Financial Wellness

by Renee Miller
VP/Cashier, Continental National Bank

Spring is the time of the year to think about getting in shape after the cold winter months. Unfortunately, we don’t often consider what shape our finances are in when we think about health and wellness. Any type of exercise program requires commitment and consistency. Getting in shape is painful when we begin, but the results are worth the effort. The same is true of our finances. Financial discipline also hurts, when you are not used to doing it. Probably the most neglected part of our financial wellness program is our long term planning. Planning for a time when we can’t or don’t want that daily 8:00 to 5:00 work grind has to start years before you plan to retire. Unless you want to work until you die, or unless you want to live on assistance programs in your old age, saving is not an option. Statistics show that in America, the percentage of our income that we save is the lowest in history. Why not consider the advantages of a traditional IRA account? Even though the rates at banks are dropping every day, the good news about money in a bank, versus the stock market is that the FDIC guarantees that you will not lose the principal, and the FDIC recently raised the amount it guarantees on IRA’s to $250,000 per individual. Of course over the long haul, the market will probably provide a higher yield, but that is dependent on the number of years you have until retirement and how much risk you can comfortably handle and still get a good night’s sleep.  

One of the common misconceptions about traditional IRAs is that if your employer provides a retirement program, such as a 401K, you are not eligible to make an IRA deposit. Eligibility is not the same as deductibility. Just because you may have a retirement program at work, doesn’t mean you can’t contribute to an IRA. If you have compensation or earned income, such as net profit from self employment, wages, tips, professional fees, and bonuses you CAN make a contribution up to the annual limit,providing you have earned that much. For 2007 you can contribute up to $4,000 and if you are over 50 you can add another $1,000 for a total of $5,000. There are some benefits of being over 50. The annual limit for 2008 is $5,000, with the $1,000 catch up amount for those over 50. But it’s OK if you can’t afford to put $500 a month away into an IRA. There is no minimum. Just start small and you will be amazed how fast it will grow. Incidentally, you can still make a 2007 contribution to an IRA up until your tax filing date, which for most people is April 15, this year. There is a chart showing how much of a traditional IRA is deductible even if you have another plan. You would be amazed. For instance, a married couple filing a joint tax return can have a fully deductible contribution for 2007 if their adjusted gross income is less than $83,000 and a partial deduction if the MAGI is between $83,000 and $103,000. The earnings on a traditional IRA are tax deferred, which means you don’t pay income tax on the earnings until you cash it in years later. And even then you don’t usually cash it in all in one year, but over your expected lifetime beginning at 70 ?.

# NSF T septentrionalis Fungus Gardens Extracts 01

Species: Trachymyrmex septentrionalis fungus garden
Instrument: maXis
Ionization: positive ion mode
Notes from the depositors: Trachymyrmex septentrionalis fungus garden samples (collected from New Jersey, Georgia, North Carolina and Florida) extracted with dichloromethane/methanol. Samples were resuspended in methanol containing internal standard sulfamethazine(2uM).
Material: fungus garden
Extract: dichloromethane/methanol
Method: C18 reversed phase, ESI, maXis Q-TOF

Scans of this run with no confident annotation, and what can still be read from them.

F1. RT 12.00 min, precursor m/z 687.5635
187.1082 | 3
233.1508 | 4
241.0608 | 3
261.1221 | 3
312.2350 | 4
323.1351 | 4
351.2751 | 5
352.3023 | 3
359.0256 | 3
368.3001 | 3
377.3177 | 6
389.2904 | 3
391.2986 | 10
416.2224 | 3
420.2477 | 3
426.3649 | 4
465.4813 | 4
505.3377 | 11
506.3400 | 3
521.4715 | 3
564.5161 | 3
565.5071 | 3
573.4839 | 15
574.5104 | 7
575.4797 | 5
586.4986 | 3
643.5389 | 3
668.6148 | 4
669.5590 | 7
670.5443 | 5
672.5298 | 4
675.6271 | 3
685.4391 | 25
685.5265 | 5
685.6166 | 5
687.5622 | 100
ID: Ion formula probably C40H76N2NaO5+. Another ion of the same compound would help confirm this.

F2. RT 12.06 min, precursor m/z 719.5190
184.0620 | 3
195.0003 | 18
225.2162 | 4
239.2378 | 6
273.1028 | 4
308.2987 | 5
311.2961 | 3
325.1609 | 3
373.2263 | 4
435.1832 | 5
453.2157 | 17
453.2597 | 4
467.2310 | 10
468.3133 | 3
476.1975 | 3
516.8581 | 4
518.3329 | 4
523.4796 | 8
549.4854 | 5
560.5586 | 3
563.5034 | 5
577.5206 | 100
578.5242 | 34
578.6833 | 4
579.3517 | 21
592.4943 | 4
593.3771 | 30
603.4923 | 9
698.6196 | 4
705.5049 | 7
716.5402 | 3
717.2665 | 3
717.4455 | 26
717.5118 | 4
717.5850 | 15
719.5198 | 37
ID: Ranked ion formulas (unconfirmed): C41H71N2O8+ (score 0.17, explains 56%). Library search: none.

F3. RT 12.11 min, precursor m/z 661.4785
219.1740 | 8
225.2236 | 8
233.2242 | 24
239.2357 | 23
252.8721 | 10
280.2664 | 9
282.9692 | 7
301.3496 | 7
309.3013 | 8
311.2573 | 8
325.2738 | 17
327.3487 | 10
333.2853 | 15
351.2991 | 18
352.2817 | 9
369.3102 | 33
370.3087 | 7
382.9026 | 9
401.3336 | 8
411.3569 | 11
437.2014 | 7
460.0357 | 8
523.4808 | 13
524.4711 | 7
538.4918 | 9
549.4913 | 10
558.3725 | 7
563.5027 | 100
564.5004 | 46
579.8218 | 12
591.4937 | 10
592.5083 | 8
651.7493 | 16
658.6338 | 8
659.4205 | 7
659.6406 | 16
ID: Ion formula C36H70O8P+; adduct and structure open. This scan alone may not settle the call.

Then there are the wonderful Roth IRA’s. The contribution isn’t deductible on your tax return this year, but if you hold onto it for five years, ALL  the earnings are tax free. This really is a no brainer. There is an annual adjusted gross income cap which makes you ineligible to contribute to a ROTH  IRA of $160,000 for married joint filers. I guess if you make that much you probably aren’t worried about your retirement. It’s hard for me to imagine even now, that the government would potentially let all this income go untaxed. I suppose they could change that sometime, but not on existing accounts. Figure it this way, if you begin putting $5,000 away each year when you are say 25, (out of college and finally have an income source other than your parents) you will have saved $170,000 principal by the time you are 59. Now, if you put this $5,000 into a ROTH IRA at a modest rate of return of 5% over 34 years until you are 59, your ROTH IRA will be worth $455,041! Of that amount, $285,041 will all be interest that is tax free! Depending on your tax bracket at that age you could be saving up to 40% or $114,000 that you would normally owe the IRS! Why didn’t someone explain this to us when we were 25?